Use An FHA Mortgage To Buy Your First Investment Property
Want to get started in real estate investing? Consider an FHA mortgage for your first income-producing property.
Fledgling real estate investors often find themselves stuck in a chicken/egg scenario. You can’t get a mortgage because there’s no history of managing property, and you can’t manage property until you get a mortgage to finance the home.
FHA mortgages solve this problem.
FHA mortgages allow real estate investors to purchase multi-unit homes with just 3.5 percent down and, so long as the buyer lives in one of the units of the home, the other units can be rented.
The strategy works for 2-unit, 3-unit, and 4-unit homes.
The own-and-rent combination gives real estate investors real-world landlord experience that can be claimed on a future mortgage application, and which sets them up for long-term real estate investment success.
Even first-time home buyers can be real estate investors via the FHA.
What Is An FHA Mortgage?
The Federal Housing Administration (FHA) was formed in 1934 to help the nation’s renters become homeowners.
The agency is a mortgage insurer — not a lender — which means that the FHA doesn’t make mortgage loans. Mortgage loans are made by mortgage lenders. The FHA’s role is to insure those lenders against losses on their loans.
Because of FHA mortgage insurance, home buyers can do use FHA mortgages to do things which aren’t possible via other loan types, such as with conventional loans.
For example, FHA loans allow for a down payment of just 3.5% and require a minimum credit score just 500. Most other loan types require a 620 FICO score or better.
FHA loans can also be more restrictive than other loan types.
In order to use FHA financing, you must live in the property being financed. This means that you cannot use FHA mortgages to finance a second home or a rental property — with one important exception!
When you buy a multi-unit home and occupy one of the units as a primary residence, with the FHA, you can claim the entire building as owner-occupied.
This means that you can build your landlord experience and collect rent on your primary home.
Buy An Investment Property With A 3.5% Down Payment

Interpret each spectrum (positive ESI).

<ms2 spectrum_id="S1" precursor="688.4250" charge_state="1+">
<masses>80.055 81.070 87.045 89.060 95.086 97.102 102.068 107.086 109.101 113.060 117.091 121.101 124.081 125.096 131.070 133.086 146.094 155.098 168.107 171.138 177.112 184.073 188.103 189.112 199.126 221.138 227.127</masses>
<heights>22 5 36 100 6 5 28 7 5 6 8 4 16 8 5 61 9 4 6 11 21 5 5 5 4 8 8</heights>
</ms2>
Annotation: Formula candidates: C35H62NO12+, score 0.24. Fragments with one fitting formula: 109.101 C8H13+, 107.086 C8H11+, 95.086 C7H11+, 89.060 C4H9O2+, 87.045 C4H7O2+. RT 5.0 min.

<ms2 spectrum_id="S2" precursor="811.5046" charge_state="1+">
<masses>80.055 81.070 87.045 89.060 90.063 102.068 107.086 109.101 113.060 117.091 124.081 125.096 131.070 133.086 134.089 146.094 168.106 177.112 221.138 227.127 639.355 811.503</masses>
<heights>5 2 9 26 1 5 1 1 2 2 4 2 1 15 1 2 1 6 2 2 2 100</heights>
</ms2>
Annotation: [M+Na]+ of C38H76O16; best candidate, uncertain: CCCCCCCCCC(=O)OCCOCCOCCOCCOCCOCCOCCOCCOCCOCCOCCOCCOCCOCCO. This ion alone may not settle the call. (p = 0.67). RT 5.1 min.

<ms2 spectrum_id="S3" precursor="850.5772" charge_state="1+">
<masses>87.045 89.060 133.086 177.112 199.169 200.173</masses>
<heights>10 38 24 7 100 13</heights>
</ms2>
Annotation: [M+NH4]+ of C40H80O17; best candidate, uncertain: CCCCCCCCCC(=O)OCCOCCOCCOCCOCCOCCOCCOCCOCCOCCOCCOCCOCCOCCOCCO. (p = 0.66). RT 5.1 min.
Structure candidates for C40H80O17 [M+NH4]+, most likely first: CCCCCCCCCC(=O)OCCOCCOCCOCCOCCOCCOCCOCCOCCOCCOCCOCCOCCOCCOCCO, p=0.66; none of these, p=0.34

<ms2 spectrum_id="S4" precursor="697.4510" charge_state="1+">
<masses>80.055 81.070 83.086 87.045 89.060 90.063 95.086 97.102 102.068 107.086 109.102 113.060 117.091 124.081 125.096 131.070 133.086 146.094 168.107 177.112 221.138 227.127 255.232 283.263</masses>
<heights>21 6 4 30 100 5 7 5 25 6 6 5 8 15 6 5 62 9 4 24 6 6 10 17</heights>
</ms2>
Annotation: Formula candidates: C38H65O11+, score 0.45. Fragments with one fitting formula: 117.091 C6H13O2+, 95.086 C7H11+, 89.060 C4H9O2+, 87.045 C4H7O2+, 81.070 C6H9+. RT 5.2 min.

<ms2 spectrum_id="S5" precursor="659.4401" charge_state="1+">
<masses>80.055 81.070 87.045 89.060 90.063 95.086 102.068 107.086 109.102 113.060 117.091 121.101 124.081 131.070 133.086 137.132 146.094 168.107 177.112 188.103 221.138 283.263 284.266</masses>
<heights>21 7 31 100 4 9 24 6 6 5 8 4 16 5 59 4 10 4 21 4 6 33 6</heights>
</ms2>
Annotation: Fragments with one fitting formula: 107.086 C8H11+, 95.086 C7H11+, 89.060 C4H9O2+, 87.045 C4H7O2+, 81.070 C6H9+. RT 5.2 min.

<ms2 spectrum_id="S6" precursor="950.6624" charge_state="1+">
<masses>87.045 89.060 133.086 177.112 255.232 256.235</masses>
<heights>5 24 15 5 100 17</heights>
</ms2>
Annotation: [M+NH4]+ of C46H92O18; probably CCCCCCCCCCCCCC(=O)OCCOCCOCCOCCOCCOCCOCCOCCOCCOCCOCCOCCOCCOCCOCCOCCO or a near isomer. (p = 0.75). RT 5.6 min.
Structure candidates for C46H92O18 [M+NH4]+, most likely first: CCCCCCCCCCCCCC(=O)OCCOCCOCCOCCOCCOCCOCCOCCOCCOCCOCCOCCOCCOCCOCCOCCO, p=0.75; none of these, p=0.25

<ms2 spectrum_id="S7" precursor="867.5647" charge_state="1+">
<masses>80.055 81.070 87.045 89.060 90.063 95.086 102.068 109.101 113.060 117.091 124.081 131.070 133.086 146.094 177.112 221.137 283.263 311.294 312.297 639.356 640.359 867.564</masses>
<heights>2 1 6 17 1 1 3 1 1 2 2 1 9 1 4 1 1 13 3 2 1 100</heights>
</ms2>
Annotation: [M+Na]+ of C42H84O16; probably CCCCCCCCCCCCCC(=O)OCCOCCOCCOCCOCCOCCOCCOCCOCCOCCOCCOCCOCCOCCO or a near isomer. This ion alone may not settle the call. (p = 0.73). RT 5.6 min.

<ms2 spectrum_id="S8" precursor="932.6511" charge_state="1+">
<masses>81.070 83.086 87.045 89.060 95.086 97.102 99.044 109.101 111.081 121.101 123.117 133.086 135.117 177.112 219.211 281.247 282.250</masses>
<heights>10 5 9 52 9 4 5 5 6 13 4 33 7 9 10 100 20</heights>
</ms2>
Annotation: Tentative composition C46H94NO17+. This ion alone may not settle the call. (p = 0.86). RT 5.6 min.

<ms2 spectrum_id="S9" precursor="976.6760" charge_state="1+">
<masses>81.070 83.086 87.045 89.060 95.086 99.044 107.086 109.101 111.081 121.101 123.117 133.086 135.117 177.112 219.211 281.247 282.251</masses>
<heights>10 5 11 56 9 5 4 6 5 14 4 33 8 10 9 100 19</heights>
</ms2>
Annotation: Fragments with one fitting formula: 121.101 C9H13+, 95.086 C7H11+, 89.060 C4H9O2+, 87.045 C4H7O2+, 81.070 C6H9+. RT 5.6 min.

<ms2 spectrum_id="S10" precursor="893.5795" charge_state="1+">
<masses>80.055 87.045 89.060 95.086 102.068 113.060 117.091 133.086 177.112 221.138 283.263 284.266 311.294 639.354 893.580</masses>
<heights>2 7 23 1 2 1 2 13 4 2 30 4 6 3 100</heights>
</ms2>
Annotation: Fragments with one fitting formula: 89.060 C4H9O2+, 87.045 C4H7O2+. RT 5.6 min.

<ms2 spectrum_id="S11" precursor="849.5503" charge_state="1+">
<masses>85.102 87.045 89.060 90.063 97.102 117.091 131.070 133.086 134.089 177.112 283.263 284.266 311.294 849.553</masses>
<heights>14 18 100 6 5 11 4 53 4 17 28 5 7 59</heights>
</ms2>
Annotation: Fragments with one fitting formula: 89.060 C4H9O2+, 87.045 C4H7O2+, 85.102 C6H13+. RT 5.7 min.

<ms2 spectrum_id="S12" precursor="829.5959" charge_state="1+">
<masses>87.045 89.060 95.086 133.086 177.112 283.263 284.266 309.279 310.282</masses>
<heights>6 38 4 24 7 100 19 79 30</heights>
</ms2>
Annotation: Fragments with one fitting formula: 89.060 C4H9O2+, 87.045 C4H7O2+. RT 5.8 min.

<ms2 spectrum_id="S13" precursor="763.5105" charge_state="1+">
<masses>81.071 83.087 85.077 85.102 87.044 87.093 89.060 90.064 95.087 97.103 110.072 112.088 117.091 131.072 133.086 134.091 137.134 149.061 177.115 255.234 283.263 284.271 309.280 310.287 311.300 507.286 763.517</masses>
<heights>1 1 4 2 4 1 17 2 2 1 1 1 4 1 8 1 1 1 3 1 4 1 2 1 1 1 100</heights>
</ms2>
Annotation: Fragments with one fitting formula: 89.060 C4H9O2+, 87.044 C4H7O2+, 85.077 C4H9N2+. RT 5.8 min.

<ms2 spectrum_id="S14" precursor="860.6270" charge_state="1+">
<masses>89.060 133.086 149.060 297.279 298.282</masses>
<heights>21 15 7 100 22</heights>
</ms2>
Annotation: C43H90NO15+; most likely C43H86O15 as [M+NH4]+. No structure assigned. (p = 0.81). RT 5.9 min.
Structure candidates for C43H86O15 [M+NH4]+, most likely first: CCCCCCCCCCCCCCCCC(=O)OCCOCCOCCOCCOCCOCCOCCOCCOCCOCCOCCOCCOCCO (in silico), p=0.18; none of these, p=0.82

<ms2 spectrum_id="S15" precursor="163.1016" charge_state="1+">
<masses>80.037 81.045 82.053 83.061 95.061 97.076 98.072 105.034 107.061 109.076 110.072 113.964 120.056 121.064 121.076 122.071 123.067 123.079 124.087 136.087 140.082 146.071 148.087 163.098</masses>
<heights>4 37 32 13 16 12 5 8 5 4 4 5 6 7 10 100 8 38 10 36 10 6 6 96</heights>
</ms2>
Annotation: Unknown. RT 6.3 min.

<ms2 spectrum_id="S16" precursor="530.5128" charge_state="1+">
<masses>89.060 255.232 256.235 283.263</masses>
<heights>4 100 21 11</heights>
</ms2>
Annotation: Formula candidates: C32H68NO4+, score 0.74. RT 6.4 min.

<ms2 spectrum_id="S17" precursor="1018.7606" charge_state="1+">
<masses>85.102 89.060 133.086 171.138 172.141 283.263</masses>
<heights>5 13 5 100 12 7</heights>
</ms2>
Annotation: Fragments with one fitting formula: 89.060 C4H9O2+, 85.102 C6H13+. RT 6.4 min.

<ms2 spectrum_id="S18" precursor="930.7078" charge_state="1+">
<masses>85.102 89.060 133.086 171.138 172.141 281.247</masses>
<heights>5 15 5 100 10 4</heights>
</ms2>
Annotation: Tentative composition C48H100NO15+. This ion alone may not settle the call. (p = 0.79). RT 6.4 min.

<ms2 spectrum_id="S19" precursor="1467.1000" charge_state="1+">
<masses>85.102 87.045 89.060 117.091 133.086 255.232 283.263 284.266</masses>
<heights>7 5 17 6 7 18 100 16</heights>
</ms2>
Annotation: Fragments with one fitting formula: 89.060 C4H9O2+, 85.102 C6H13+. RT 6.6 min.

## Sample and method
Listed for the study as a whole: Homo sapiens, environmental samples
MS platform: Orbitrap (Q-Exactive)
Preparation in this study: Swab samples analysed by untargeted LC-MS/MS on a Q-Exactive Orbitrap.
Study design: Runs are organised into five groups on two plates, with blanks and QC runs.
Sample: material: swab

FHA loans are popular for many reasons, but the program’s best-known feature is its allowance for a low-down payment.
With an FHA mortgage, your down payment requirement is just 3.5 percent and this holds true irrespective of the number of units in the residence.
- 1-unit : 3.5 percent down payment minimum with the FHA
- 2-unit : 3.5 percent down payment minimum with the FHA
- 3-unit : 3.5 percent down payment minimum with the FHA
- 4-unit : 3.5 percent down payment minimum with the FHA
Compare this to conventional mortgages which can require 20% down on a 2-unit purchase; and 25% down on the purchase of a 3-unit or 4-unit home.
If you’re going to buy a multi-unit home and live in it, using an FHA mortgage will minimize your upfront investment.
And, because the FHA allows cash gifts for down payments and the use of down payment grants from a municipality, it’s possible to get into an FHA-financed home with no money of your own at all.
Buy An Investment Property With Low Credit Scores
Another draw of the FHA mortgage program is its leniency for low credit scores.
According to FHA mortgage guidelines, the agency will insure loans for which the borrower’s credit score is 500 or higher. This is more than 100 points below the minimums for the conventional, VA, and USDA mortgage programs.
Furthermore, the FHA makes allowances for home buyers who have experienced a recent foreclosure, short sale, or bankruptcy because of “extenuating circumstances”, such as illness or loss of employment.
Via its Back to Work program, the FHA requires home buyers to wait just 12 months after a major credit event before re-applying for a mortgage. The industry standard is closer to 4 years.
The ability to buy a home with low credit scores can be a boon to new real estate investors whose credit scores may be below-average because of a failed business; and, also to first-time home buyers who may not have sufficient credit “experience” to show excellent credit ratings.
The FHA won’t penalize borrowers for showing below-average credit.